Baxter Avenue Theatres’ Halloween MIDNIGHT MOVIES Program to include “Phantasm” 4K Restoration and More!

“The Omen,” “Invasion of the Body Snatchers,” “Phantasm” and “Alien” bring 70’s horror back to the big screen at the Baxter Avenue Theatres this Halloween!

Most horror scholars and fans site the 1970’s as the decade that brought Modern Horror and its’ grittier, gorier and scarier sensibilities to the cinema. Films like “The Exorcist” (1973), “Texas Chainsaw Massacre” (1974) and “Halloween” (1978) appealed to more adult and harder-to-scare crowds that had become desensitized to the milder horror pictures of the previous few decades.

Grim Trails

There’s no better time and place to celebrate some of the dread and thrills that 1970’s horror cinema put into us than at midnight during the month of October at the Baxter Avenue Theatres!

Below find the Baxter’s Halloween MIDNIGHT MOVIE schedule:

Sat. Oct. 1

The Omen” (1976): Director Richard Donner’s (“Superman,” “Lethal Weapon”) big budget, prestige horror answer to “The Exorcist,” this apocalyptic tale of the birth of the antichrist features Academy Award winning veteran actor, Gregory Peck (“To Kill a Mockingbird”), alongside Lee Remick and David Warner. In some ways, “The Omen” formed a bridge between the Gothic horrors of the waning Hammer Studios moody output and the new wave of religious and Satanic horror pictures. As an example, see the stormy, ancient Etruscan cemetery scene in the film’s second act for a jolt of good old Gothic terror being borrowed in the midst of more Modern Horror trappings. “The Omen” is also a seminal film in the “evil child” subgenre. Jerry Goldsmith’s score remains some of scariest music ever written for the cinema.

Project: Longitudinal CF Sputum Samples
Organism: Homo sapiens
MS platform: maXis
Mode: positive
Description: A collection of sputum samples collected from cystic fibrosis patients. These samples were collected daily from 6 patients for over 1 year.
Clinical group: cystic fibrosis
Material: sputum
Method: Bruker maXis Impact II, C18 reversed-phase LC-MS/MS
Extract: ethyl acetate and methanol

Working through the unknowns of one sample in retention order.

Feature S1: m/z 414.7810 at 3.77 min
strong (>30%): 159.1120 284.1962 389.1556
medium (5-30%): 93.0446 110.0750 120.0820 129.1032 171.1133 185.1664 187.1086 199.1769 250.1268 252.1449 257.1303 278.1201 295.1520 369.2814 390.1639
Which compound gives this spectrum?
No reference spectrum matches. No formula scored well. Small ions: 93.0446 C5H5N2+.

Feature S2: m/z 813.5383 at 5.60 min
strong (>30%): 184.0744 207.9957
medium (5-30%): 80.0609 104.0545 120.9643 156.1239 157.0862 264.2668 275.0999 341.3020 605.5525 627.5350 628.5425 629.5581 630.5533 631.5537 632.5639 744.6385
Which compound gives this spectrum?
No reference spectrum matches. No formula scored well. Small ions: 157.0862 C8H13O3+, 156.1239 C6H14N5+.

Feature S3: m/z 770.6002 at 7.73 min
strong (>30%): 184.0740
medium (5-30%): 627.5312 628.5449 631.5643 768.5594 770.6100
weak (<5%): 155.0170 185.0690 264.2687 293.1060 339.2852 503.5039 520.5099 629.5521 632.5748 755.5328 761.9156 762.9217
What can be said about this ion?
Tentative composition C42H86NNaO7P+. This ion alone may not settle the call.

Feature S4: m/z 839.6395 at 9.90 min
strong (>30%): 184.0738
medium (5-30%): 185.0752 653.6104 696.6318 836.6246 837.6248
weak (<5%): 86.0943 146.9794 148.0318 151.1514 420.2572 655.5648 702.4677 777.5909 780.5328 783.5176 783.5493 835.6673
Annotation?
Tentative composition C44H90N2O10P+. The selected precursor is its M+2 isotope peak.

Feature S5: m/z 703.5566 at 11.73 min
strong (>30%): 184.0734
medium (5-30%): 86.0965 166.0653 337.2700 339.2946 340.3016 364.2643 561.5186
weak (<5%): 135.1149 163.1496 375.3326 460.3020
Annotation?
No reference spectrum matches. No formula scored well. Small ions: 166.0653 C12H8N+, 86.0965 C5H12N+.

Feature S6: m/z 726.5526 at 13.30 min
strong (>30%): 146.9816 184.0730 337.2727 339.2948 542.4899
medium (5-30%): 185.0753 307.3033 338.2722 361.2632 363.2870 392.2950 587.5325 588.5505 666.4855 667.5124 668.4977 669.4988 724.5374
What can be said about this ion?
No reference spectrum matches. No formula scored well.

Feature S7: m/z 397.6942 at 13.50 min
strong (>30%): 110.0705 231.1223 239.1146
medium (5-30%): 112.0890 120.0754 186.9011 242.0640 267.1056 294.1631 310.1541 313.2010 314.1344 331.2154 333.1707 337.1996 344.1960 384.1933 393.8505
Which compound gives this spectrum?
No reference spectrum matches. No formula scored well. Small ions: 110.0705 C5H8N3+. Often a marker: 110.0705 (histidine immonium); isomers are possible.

Sat. Oct. 8

Invasion of the Body Snatchers” (1978): Director Philip Kaufmen’s remake of the original 1956 paranoid, sci-fi reaction to McCarthyism brings the subject up to date, reflecting the 1970’s obsession with the self-help movement and guru psychology. This story of a silent alien invasion of pod beings that assume our identities as we sleep is the incredibly rare instance of a remake that I actually consider to be better than the original. Donald Sutherland, Jeff Goldblum, Leonard Nimoy and Veronica Cartwright make up the stellar cast. Nightmare images that includes a dog with a human head and that FACE that Donald Sutherland makes in the final reel have reluctantly stuck with me for years.

Sat. Oct. 15

Phantasm” (1979): Director Don Coscarelli’s (“The Beastmaster,” “Bubba Ho-Tep”) loopy, nightmarish sci-fi/horror hybrid about a funeral home director who may be an alien using bodies of the recently deceased as compacted slaves on his home planet is arguably one of the most creative B-movies of its time. The version that will be showing at Baxter is a newly remastered 4K transfer of the original negative supervised by “Phantasm” superfan, J.J. Abrams (“Star Wars: The Force Awakens”). I was lucky enough to see this new transfer at its premiere in Austin, TX last year, and I can testify that it is worth putting your life and Halloween plans on hold to make sure you’re at this screening. MUST SEE!

Sat. Oct. 22

Alien” (1979): Director Ridley Scott’s (“Blade Runner,” “Gladiator”) sci-fi monster movie masterpiece introduced the world to the surrealistic designs of Swiss artist H.R. Giger and the feminist empowered heroism of Lt. Ripley (Sigourney Weaver). “Alien” was the first R-rated movie I ever saw in the theater, thanks to weeks of begging that eventually wore down my parents’ better judgement, and it has lost none of its’ gritty, slimy power over the decades. The chest buster scene still makes the heart pound and the production design’s “lived in,” blue collar vision of the future still looks more credible than most contemporary science fiction movie technology. In space, no one can hear you scream, but at midnight, this Halloween at the Baxter Avenue Theatres, feel free to give your lungs a little exercise.

The Phantom of The Ville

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